- For naps in the day, purchasing some blinds or drapes to cover the windows is a great way to block out the light. "Night lights" are not very necessary for young babies. In fact, I would not recommend them until your baby is starting to be potty-trained and will need to get up in the middle of the night to use the bathroom.
SLEEP TRAINING METHODS: There are several sleep training methods that are used. Everyone likes their own for their own reasons. Here I have shared a few with my personal feelings about each one.
1. Crying it Out: Some moms are against this method with the idea that crying is harmful for the baby, or unkind and a betrayal of the trust your baby is developing about the world around him. Some mothers simply find it difficult themselves to hear their little one crying (and if you find you are that way then maybe this is a method you do not want to choose). Sleep experts who support the CIO method say it isn't traumatic for babies to cry alone for short periods of time with frequent check-ins by Mom or Dad — and the end result is a well-rested, happier child. They say no-tears sleep strategies may cause babies to be overly dependent on comfort from a parent at bedtime, making it harder for them to learn to soothe themselves to sleep. You'd be surprised that as hard as it is to let them cry out it out- they quickly learn how to go to sleep without crying at all, making it much easier for you and for whoever may be watching your baby. It is also a great way to help your little one learn to sleep on his/her own, creating great sleep habits for the long run. There are many great books on the market that give more information supporting each side. Ultimately, it is up to you to make a decision that is best for you and your baby. 2. Feeding to Sleep: I believe this to be one of the worst ways to train your baby to go to sleep. Not only does it make your baby dependent on feeding to sleep (making it hard on you) but it teaches them poor eating habits as well.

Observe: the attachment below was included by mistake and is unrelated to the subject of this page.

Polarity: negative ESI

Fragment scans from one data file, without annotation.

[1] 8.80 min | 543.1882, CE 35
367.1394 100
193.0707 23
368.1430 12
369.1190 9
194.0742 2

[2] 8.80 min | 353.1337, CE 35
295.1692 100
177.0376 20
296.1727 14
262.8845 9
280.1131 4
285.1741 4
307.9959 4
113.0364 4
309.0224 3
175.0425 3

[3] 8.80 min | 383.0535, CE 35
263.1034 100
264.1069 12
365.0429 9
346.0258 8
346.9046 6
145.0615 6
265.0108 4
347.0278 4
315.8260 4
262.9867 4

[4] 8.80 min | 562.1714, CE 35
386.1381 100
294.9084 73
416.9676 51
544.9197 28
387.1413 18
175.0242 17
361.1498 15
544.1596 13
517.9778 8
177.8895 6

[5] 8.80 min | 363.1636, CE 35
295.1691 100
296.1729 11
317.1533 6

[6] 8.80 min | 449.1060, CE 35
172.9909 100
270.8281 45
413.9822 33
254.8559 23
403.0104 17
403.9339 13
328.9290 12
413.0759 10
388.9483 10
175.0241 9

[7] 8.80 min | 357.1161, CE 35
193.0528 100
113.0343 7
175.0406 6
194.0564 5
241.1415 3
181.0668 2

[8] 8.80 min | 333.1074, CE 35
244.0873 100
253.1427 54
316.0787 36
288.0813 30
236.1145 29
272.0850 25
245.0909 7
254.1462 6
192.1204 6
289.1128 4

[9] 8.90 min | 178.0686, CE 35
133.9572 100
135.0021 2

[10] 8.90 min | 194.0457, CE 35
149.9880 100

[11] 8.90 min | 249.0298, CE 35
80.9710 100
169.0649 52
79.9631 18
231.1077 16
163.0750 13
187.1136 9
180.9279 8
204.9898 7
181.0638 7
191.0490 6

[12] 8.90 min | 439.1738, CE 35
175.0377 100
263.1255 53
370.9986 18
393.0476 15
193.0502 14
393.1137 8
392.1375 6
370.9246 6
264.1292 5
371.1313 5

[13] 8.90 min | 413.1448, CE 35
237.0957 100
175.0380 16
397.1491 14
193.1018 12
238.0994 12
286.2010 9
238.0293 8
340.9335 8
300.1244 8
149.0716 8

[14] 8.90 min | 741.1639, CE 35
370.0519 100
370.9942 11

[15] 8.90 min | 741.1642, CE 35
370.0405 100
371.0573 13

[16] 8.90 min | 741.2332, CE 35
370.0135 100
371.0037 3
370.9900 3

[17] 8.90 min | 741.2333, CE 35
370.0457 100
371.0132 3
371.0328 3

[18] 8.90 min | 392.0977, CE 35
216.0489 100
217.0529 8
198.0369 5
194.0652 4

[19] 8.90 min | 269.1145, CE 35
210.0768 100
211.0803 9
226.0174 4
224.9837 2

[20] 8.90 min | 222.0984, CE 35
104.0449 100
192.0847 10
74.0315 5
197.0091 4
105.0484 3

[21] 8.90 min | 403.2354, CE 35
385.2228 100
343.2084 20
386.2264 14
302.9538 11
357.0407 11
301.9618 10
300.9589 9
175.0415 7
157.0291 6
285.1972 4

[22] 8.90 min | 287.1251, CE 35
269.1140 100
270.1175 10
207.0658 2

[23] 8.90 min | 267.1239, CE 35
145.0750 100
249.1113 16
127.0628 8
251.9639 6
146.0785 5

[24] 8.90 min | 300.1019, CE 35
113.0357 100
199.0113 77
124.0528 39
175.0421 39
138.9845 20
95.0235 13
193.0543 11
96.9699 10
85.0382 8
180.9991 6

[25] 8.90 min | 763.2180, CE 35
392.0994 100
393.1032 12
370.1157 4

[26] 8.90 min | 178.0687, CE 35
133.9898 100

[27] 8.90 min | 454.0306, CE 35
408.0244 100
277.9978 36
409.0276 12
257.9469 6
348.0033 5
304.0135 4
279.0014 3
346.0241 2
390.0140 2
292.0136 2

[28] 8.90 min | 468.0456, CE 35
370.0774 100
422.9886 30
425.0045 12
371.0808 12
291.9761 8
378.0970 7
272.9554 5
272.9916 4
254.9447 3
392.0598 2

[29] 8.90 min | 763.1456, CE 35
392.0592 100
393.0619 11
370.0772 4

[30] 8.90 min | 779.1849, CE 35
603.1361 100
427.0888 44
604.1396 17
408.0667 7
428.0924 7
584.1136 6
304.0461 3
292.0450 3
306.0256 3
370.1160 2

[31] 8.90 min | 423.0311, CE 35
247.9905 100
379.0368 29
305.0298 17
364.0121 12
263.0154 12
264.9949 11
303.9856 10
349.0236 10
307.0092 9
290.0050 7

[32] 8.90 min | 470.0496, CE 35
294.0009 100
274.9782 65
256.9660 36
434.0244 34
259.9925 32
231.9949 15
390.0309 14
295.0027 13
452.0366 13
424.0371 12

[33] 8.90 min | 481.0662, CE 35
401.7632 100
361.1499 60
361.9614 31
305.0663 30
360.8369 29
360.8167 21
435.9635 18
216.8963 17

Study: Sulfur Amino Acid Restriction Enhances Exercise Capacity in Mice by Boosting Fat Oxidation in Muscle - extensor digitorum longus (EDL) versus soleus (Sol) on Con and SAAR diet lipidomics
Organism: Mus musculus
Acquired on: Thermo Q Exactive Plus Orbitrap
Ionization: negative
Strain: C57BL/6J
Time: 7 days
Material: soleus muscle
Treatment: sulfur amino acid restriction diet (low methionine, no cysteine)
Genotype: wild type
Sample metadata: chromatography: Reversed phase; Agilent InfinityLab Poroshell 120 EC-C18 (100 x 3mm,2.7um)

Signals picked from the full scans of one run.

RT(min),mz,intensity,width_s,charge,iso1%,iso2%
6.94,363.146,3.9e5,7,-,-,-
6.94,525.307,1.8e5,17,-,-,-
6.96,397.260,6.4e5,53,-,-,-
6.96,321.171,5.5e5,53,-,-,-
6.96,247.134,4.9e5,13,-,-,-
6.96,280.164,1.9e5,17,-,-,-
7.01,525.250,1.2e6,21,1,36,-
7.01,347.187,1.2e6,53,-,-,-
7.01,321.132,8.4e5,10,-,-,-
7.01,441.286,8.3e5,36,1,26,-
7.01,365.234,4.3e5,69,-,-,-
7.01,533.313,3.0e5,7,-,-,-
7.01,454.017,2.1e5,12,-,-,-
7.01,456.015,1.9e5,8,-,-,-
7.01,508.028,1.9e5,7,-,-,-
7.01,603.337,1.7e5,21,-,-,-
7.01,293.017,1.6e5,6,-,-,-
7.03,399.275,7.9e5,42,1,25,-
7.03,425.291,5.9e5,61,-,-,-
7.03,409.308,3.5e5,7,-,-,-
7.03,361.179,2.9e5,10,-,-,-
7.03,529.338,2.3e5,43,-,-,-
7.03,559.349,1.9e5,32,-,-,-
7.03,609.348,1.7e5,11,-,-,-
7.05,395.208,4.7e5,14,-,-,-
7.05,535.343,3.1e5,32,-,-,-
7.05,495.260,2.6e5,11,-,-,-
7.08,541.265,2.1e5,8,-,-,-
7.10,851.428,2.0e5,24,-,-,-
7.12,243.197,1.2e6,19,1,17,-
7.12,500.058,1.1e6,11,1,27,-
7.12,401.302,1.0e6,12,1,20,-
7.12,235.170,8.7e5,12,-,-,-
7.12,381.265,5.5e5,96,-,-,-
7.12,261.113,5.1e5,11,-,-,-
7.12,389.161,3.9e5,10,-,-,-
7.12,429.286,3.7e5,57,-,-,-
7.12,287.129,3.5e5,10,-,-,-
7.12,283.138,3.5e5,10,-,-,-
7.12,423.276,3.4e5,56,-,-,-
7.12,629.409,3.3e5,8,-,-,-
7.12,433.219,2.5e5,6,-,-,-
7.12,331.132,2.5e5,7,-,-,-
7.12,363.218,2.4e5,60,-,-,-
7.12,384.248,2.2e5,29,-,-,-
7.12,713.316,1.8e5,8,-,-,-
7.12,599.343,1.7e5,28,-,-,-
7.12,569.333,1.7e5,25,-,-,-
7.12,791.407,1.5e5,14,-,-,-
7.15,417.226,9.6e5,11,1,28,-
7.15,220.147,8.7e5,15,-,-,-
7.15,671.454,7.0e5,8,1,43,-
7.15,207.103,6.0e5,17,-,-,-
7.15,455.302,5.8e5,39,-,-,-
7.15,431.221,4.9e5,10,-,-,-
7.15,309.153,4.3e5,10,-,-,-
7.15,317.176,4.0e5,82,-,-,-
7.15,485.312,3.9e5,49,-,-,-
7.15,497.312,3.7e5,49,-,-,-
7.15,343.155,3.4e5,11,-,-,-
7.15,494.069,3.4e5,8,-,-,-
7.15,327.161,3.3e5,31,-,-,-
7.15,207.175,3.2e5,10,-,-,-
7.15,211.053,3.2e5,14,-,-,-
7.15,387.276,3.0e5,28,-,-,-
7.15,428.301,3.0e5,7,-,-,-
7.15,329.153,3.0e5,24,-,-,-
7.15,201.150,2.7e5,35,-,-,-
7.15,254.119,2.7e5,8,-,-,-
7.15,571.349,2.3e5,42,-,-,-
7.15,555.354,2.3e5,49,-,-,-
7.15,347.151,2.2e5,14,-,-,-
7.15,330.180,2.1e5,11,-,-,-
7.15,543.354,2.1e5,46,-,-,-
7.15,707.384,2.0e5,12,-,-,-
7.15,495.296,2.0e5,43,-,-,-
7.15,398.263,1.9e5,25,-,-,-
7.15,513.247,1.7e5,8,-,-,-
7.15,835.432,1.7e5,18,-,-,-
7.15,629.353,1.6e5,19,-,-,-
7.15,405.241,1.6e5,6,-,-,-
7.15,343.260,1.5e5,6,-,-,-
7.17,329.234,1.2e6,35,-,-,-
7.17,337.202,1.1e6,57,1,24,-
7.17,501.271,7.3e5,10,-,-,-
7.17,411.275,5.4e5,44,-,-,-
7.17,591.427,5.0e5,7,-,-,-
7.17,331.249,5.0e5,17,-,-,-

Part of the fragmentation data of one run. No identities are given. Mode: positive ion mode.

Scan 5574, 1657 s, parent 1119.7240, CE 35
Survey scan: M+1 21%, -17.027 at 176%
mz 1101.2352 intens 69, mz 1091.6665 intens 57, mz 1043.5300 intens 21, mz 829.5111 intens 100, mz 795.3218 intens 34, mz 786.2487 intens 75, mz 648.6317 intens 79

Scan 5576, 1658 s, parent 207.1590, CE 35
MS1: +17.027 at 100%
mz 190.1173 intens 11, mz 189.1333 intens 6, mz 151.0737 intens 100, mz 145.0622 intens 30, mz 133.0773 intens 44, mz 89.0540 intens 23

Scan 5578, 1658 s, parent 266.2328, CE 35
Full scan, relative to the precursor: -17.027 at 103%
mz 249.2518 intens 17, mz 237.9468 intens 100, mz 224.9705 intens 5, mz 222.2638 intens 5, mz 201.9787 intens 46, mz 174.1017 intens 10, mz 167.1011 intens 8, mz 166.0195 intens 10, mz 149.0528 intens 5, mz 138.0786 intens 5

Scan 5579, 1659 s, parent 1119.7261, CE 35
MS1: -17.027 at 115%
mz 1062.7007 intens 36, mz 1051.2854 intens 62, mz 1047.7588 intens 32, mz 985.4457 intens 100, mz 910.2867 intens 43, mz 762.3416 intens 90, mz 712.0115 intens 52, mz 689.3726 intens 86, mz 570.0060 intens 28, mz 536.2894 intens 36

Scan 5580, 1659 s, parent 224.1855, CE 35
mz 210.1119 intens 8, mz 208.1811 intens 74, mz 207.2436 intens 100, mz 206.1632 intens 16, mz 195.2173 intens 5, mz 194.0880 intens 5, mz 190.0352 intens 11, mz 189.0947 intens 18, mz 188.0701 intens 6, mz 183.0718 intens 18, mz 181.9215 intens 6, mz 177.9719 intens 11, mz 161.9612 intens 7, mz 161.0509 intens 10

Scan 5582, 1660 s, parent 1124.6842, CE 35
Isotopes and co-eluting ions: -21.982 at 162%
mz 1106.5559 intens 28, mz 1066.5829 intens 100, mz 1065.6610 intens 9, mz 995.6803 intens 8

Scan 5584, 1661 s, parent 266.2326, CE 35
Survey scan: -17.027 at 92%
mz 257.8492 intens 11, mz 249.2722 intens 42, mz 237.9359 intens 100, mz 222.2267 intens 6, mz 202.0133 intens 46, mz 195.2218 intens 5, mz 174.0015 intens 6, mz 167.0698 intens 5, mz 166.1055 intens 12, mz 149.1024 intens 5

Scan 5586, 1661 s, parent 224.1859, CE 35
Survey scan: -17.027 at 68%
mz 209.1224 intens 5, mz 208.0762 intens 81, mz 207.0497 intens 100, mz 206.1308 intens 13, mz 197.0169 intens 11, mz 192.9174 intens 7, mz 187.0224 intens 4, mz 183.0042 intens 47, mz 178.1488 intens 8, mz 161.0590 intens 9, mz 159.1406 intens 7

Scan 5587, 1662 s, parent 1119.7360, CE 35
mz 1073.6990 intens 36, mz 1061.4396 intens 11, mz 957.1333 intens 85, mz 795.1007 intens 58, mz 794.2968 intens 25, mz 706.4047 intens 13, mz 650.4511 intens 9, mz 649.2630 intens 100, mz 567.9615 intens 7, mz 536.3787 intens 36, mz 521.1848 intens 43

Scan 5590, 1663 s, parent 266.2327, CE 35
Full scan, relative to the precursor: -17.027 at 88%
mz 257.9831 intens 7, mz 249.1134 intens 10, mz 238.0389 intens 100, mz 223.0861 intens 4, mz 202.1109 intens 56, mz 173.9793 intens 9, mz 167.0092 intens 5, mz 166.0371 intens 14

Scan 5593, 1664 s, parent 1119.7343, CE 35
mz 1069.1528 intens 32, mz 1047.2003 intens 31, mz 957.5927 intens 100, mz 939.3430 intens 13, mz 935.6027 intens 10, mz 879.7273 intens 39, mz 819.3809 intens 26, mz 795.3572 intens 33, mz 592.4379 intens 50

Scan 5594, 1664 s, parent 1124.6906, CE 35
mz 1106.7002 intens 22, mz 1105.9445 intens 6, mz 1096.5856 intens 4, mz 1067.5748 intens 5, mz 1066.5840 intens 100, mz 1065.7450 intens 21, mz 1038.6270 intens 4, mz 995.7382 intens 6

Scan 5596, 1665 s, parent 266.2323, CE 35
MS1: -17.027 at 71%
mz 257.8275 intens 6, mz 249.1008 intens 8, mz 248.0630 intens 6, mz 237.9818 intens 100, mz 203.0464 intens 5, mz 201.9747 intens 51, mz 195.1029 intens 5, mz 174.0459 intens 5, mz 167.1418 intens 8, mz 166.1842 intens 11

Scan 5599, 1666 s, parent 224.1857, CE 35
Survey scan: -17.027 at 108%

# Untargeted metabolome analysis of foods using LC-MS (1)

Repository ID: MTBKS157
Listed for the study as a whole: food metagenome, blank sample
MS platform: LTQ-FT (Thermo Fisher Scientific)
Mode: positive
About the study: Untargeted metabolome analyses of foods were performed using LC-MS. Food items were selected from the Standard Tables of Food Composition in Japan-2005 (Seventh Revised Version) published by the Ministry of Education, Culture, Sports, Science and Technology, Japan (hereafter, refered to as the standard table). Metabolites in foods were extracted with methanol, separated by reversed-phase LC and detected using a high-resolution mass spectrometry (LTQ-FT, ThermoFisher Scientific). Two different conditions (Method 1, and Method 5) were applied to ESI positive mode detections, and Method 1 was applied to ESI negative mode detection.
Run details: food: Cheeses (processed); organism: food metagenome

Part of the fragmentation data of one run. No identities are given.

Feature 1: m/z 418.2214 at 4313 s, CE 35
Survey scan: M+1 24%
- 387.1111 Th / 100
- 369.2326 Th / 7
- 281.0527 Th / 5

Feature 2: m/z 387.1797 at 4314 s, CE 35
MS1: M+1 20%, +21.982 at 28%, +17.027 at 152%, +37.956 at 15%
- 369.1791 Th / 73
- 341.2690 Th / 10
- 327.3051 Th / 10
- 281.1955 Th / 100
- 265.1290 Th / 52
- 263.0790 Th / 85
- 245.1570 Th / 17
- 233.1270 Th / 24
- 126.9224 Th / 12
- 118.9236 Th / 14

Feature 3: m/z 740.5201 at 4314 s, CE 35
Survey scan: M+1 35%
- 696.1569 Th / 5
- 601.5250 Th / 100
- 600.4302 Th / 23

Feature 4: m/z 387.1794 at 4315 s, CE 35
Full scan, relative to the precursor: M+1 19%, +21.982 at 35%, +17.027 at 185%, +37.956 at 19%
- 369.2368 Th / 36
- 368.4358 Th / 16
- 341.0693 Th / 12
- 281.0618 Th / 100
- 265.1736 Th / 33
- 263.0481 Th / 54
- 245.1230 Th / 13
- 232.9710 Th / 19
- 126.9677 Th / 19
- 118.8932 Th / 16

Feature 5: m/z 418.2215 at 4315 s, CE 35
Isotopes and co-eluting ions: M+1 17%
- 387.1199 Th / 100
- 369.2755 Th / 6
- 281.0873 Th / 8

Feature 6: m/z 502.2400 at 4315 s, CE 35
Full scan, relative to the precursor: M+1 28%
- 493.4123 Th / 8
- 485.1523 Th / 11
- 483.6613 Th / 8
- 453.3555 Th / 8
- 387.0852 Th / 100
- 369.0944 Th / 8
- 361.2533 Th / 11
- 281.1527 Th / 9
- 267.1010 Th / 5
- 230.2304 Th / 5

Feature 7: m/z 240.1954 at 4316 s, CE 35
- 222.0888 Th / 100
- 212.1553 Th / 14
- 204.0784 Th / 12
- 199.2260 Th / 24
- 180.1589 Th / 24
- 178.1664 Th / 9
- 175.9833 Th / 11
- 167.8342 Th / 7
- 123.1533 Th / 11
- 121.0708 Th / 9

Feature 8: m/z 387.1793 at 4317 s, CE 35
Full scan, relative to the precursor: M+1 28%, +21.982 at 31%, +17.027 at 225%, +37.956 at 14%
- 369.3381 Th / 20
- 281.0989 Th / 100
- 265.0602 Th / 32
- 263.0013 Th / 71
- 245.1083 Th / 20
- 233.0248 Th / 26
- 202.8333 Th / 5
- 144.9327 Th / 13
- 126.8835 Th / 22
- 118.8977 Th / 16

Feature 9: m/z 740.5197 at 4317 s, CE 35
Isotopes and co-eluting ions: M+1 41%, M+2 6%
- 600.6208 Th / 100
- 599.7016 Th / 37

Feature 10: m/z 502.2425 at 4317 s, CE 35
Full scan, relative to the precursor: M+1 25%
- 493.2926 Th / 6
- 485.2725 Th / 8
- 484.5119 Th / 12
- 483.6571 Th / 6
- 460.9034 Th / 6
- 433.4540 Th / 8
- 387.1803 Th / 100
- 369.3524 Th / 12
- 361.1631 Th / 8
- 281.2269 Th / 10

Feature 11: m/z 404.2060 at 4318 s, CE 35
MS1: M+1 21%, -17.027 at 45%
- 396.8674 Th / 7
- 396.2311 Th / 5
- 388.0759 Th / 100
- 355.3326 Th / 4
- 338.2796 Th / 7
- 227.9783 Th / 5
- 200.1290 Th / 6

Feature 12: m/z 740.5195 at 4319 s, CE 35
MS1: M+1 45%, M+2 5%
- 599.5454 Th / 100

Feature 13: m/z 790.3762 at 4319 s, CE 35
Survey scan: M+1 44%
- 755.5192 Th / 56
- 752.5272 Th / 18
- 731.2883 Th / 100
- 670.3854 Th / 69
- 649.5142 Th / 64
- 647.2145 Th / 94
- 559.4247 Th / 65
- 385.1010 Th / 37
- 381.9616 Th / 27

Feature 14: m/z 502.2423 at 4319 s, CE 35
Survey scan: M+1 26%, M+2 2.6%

3. Rocking to Sleep: if you are going to rock your baby to sleep, then you will most likely need to rock your baby to sleep every night. They will learn that to be their routine and they will need it. If you don't want to have to be dependendent on rocking your child in order for them to fall asleep at night, then I'd recommend you do not do it.